I’m not usually one for a conspiracy theory, unless it’s contained within a decent yarn like “The Da Vinci Code”, but over the last year in particular, I’m becoming increasingly convinced that Google wants to get rid of natural search results – to the point where I would really like them to make a statement of some kind and put people out of their misery.
Google will always base any statements around the words “user intent” or “user experience” and on the face of it, most of the things I’m about to list could easily be batted away by Google’s ever-inventive PR wing using one of the two phrases above. However, user intent aside, Google has consistently taken steps to devalue the natural search results.
The question remains: is Google’s master plan to abolish the natural algorithm, which is what made it so popular in the first place?
There are a number of specific developments in particular that point to this. And in true conspiracy theorist style, I will list them in bold. I might also throw in some exclamation marks too.
The removal of the referrer string for people logged into their Gmail account: although notionally only 10 percent of search traffic will be affected by this, we all know the value of robust data and 10 percent “unknown” is not robust. Natural search tracking tools will be inaccurate all of the time, and reporting ROI won’t be accurate either! And this is before Google’s wonderful social media offering takes off, increasing the percentage of people logged in while doing a search…
All studies carried out into the click-through rates for natural search show that it has fallen significantly – some suggest that the rate of decline has even increased in the last six months! Certainly, the heady days of 70-80 percent of traffic going to natural search results is over. Many seem to suggest that 50 percent is the very best we can expect, especially for searches with commercial intent or searches where the cost per click for PPC ads is highest…
Some (Google) will argue that this is due to improved, targeted PPC creative and a superior understanding of user intent by PPC practitioners, but in truth, it could also be something to do with the fact that with Google Instant products/local business results/PPC site links etc. most natural search results are now way below the fold.
How much is it worth to Google to increase traffic for commercial searches? Let’s just look at [car insurance] as an example of one keyword, admittedly a highly competitive one, but still just one keyword.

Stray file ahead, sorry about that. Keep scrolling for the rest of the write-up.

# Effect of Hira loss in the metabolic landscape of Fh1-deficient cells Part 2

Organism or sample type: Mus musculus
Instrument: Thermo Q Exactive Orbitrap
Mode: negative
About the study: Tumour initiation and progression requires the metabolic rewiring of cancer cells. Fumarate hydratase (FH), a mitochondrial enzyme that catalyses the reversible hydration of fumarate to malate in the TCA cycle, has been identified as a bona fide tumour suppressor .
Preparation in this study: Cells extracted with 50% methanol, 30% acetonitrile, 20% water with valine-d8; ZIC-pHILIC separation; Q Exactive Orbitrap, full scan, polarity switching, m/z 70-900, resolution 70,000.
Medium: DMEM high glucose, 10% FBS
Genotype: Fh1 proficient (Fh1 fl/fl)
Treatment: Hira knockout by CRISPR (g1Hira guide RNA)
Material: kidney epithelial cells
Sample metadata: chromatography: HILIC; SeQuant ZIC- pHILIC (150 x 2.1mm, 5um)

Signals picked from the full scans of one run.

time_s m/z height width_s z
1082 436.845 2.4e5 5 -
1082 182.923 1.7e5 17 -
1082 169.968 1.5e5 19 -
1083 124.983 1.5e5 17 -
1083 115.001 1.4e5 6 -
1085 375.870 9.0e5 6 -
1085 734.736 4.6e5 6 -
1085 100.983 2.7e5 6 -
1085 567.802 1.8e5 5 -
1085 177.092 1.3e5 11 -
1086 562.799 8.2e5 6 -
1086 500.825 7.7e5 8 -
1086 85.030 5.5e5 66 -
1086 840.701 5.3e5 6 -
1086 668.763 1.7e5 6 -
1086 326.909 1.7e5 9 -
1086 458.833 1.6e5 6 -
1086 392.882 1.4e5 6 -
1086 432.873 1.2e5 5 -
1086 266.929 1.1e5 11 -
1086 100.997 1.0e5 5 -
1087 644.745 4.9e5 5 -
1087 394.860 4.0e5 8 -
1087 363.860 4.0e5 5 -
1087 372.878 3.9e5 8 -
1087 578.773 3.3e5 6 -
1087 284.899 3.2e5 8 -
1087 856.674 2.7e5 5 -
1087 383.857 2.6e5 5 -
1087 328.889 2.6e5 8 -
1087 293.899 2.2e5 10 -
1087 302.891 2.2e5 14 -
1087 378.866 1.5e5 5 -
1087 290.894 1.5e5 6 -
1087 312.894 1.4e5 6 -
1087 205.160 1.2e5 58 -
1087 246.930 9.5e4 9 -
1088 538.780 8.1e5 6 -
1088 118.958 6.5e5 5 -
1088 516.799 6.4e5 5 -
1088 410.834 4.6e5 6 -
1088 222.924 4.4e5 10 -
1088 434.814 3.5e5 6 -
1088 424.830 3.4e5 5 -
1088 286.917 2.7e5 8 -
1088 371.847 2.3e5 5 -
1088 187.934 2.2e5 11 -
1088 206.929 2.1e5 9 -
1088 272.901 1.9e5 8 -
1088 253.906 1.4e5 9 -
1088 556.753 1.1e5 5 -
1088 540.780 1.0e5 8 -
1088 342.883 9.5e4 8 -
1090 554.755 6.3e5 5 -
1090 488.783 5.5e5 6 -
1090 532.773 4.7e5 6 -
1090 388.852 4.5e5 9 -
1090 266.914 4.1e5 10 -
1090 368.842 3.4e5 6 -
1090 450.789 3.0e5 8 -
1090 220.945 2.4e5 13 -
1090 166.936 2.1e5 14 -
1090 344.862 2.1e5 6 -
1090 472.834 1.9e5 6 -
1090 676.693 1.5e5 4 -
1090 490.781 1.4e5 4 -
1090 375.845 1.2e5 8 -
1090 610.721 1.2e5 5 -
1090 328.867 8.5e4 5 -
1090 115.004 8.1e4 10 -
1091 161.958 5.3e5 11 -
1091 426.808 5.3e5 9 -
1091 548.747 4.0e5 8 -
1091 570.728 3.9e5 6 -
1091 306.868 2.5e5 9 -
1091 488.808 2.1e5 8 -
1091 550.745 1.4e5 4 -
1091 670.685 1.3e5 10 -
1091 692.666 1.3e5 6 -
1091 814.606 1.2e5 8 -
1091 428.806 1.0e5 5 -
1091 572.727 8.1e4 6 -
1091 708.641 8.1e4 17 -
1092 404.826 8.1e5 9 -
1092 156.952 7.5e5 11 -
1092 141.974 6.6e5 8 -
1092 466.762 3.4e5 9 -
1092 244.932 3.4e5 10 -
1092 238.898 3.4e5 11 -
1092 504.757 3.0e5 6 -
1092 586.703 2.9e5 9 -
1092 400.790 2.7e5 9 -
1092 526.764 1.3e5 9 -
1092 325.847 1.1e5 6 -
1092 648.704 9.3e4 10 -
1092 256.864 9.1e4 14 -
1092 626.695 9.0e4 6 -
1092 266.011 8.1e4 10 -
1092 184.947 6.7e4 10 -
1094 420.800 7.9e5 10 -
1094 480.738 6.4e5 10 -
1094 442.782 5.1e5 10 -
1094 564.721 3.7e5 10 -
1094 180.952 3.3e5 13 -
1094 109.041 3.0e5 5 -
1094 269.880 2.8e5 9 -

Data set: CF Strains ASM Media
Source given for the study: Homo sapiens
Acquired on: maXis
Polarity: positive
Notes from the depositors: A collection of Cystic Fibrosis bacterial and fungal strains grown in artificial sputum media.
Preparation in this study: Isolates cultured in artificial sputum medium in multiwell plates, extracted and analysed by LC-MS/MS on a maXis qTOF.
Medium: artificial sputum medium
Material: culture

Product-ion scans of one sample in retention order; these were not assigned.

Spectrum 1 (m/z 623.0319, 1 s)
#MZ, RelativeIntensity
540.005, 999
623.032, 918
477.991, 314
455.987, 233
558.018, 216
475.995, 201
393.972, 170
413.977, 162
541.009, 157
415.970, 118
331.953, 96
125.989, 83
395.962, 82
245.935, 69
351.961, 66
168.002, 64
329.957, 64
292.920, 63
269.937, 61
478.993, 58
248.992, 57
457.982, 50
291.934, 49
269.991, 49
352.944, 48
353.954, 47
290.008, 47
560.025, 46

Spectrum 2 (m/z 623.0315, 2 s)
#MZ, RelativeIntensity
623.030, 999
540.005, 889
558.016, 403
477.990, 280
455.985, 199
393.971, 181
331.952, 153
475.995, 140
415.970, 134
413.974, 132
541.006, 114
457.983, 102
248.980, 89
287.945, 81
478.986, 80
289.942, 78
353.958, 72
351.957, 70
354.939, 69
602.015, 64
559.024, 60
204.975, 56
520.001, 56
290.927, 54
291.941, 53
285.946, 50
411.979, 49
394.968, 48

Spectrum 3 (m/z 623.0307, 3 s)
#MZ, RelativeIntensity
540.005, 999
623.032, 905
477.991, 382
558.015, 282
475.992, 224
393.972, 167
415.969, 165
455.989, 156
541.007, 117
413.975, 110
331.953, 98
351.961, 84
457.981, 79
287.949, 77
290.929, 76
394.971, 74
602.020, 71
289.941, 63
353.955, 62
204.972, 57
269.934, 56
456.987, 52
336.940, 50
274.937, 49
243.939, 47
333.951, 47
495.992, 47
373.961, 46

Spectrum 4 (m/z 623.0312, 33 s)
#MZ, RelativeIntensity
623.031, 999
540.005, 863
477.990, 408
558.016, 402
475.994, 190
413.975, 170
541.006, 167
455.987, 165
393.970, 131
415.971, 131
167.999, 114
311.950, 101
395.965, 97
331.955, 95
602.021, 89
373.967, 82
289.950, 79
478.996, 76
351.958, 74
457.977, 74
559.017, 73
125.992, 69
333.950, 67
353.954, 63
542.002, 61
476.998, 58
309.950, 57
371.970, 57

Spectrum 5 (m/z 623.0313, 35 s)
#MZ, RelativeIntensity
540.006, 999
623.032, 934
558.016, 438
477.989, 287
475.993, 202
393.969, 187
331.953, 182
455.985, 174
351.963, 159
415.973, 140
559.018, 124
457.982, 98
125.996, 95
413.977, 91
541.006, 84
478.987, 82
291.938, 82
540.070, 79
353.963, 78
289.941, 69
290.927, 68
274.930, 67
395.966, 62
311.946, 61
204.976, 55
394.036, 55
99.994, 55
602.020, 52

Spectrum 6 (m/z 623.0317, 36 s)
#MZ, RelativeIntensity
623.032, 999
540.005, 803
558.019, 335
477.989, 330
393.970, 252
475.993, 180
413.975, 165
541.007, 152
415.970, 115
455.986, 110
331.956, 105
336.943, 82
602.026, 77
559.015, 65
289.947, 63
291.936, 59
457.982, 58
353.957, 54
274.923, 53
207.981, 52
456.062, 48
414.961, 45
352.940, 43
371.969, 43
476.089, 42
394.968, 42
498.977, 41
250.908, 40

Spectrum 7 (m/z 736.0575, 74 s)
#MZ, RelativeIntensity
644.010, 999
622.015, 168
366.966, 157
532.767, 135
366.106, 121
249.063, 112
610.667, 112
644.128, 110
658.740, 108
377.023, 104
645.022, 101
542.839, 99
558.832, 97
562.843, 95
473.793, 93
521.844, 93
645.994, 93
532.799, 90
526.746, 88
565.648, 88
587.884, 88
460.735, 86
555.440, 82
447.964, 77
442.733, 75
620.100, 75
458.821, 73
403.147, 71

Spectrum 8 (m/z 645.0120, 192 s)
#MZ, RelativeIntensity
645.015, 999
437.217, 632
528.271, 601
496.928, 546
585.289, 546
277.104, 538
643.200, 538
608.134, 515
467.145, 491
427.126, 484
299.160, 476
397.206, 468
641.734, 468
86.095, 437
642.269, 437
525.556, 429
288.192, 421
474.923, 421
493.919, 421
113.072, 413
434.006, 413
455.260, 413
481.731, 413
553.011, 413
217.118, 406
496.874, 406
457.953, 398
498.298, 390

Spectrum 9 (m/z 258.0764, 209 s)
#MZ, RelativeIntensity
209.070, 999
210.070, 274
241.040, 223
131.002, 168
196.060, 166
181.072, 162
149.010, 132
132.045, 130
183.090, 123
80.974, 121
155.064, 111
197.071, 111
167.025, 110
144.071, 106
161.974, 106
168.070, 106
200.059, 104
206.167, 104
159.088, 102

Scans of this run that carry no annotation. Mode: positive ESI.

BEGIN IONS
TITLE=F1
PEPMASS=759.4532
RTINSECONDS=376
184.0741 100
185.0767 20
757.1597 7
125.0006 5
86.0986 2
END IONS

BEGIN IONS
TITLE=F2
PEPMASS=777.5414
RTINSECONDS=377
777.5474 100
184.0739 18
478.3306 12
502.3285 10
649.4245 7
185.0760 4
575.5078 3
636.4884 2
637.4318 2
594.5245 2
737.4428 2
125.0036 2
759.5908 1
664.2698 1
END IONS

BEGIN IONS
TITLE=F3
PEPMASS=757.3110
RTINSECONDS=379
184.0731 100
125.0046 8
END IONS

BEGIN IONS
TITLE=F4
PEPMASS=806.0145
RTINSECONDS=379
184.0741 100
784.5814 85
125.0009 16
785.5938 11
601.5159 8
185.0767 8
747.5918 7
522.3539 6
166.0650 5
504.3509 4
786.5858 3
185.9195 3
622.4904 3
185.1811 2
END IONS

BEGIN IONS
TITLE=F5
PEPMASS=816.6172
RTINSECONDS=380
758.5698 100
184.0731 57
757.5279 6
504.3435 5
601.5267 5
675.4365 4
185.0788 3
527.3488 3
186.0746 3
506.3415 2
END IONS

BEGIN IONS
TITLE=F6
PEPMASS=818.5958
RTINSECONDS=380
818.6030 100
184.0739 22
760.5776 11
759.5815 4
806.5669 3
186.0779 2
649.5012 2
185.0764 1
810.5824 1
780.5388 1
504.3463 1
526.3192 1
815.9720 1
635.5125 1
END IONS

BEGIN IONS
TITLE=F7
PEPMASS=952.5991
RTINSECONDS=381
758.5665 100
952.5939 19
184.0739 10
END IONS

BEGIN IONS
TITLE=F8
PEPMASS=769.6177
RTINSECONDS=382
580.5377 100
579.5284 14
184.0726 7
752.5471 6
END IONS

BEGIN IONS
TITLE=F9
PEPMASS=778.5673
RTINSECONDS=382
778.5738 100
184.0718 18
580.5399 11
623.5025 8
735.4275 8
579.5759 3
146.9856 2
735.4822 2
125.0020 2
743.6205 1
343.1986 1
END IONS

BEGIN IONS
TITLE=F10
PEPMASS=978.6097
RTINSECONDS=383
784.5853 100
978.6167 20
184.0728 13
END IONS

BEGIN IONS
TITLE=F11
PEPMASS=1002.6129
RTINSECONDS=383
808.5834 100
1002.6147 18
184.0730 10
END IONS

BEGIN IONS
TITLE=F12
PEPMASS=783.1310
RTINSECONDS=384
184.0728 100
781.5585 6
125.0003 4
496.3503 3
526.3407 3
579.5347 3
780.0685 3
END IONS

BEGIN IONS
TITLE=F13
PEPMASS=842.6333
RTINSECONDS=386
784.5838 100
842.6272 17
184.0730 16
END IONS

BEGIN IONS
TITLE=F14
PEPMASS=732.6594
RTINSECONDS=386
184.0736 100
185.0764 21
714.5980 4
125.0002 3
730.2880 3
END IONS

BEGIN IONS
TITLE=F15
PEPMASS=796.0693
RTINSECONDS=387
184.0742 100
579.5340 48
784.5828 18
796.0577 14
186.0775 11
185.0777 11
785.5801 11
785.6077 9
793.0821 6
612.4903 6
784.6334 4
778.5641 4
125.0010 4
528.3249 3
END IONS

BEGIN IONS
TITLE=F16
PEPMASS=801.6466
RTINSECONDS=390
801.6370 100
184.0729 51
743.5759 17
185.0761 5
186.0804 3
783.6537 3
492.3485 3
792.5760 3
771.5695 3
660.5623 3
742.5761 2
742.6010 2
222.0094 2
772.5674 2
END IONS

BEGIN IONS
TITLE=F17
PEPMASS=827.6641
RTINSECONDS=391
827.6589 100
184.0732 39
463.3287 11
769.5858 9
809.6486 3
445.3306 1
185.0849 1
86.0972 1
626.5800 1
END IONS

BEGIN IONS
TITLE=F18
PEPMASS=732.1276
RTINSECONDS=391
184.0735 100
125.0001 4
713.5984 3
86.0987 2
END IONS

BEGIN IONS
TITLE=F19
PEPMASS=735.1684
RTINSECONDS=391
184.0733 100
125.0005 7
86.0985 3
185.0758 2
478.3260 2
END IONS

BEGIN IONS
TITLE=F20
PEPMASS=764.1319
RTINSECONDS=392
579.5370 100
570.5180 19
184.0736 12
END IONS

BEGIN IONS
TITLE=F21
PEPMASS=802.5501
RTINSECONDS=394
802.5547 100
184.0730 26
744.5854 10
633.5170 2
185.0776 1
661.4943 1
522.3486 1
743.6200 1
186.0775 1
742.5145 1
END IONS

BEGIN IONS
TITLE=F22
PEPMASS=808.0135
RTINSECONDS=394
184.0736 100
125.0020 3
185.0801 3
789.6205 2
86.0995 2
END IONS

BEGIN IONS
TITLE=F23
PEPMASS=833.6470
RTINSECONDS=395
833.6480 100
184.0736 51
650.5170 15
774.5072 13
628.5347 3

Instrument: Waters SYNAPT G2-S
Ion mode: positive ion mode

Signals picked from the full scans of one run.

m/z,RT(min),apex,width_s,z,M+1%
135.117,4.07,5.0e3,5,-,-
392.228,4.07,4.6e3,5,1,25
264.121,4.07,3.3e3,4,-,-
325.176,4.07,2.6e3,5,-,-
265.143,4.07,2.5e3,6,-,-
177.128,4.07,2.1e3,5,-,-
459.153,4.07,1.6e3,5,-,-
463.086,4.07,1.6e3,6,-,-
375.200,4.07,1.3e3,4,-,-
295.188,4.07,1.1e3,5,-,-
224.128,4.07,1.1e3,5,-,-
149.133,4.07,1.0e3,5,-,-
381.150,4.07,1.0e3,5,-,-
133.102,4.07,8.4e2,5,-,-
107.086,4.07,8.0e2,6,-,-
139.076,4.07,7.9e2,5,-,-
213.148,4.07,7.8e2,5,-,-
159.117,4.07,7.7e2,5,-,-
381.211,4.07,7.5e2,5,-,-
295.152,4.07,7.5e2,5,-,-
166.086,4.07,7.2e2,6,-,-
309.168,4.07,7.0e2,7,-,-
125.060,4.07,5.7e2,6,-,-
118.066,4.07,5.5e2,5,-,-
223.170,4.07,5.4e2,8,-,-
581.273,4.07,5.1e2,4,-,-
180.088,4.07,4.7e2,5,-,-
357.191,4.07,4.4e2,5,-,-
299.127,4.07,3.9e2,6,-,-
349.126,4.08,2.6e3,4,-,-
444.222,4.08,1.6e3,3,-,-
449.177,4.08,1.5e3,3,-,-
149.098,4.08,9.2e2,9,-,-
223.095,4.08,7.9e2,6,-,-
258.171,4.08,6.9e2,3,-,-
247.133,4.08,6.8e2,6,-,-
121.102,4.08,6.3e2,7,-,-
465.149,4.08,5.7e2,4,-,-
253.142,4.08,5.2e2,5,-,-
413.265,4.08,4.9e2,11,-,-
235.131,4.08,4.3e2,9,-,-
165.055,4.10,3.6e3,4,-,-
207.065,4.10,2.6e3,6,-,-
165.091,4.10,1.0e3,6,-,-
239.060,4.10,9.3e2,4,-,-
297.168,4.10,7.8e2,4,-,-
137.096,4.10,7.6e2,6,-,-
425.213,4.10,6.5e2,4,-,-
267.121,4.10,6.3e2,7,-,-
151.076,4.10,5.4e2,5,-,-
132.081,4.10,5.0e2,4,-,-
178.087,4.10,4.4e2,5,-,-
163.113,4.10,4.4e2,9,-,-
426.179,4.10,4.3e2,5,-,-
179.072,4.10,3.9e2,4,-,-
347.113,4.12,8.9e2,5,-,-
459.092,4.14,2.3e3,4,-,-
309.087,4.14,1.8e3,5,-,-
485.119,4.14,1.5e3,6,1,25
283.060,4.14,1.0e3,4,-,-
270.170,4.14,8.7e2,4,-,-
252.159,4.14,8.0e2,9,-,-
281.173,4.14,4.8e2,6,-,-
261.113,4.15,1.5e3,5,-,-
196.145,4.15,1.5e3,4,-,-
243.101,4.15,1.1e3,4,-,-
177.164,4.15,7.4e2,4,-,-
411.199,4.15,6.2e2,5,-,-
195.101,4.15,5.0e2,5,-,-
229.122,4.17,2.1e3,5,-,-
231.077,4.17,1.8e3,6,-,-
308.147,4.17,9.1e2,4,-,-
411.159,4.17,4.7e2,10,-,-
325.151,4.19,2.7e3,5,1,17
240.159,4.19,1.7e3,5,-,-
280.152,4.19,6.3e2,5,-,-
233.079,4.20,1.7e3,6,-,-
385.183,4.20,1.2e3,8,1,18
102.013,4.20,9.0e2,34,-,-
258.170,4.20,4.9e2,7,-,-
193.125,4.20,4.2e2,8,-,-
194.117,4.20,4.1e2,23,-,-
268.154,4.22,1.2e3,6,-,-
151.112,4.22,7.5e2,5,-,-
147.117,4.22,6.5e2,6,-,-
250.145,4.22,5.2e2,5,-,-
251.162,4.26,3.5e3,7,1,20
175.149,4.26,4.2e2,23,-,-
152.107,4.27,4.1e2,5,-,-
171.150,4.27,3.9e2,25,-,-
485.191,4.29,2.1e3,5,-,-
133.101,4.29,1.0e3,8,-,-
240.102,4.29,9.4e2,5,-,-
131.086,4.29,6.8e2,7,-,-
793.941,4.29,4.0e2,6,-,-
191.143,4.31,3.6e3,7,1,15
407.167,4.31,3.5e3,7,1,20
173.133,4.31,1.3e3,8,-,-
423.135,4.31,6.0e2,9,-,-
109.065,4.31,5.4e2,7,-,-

If only 30 percent of the 500,000 or so people who search on Google each month for car insurance used to go through a paid search ad and Google were paid on average $2.50 for each of those 150,000 visitors, then they would have made $375,000 from that keyword. If 50 percent of searchers now go through a paid ad, that number has gone up to $750,000! If you replicate that across all of Google’s search, it’s clear that they have a large lever to pull to ensure they hit their quarterly forecasts to keep the markets happy, and there is still another 50 percent of room for maneuver!
The thing is, despite of all of the teeth-gnashing and wailing (that I’m helping to contribute to, admittedly), Google can do exactly what it likes. It’s their search engine and it’s the biggest one out there. All I would like to know is whether they will move to an entirely paid model?
To people in the search industry, this might be a big problem, an admission that they can’t actually create an algorithm clever enough to determine user intent and therefore, are willing to let big companies pay their way to the top of all listings, but at the moment all the evidence suggests that is exactly what they are going to do. They’re just not going to tell anyone about it until after they’ve strangled off all natural search results and the final internal study confirms that people no longer click on natural search results any more.
It’s all about user intent, after all…
Editor’s Note: An SEW Reader posted a rebuttal to this column: Keep Calm & Carry On Despite Google SSL Search Term Encryption.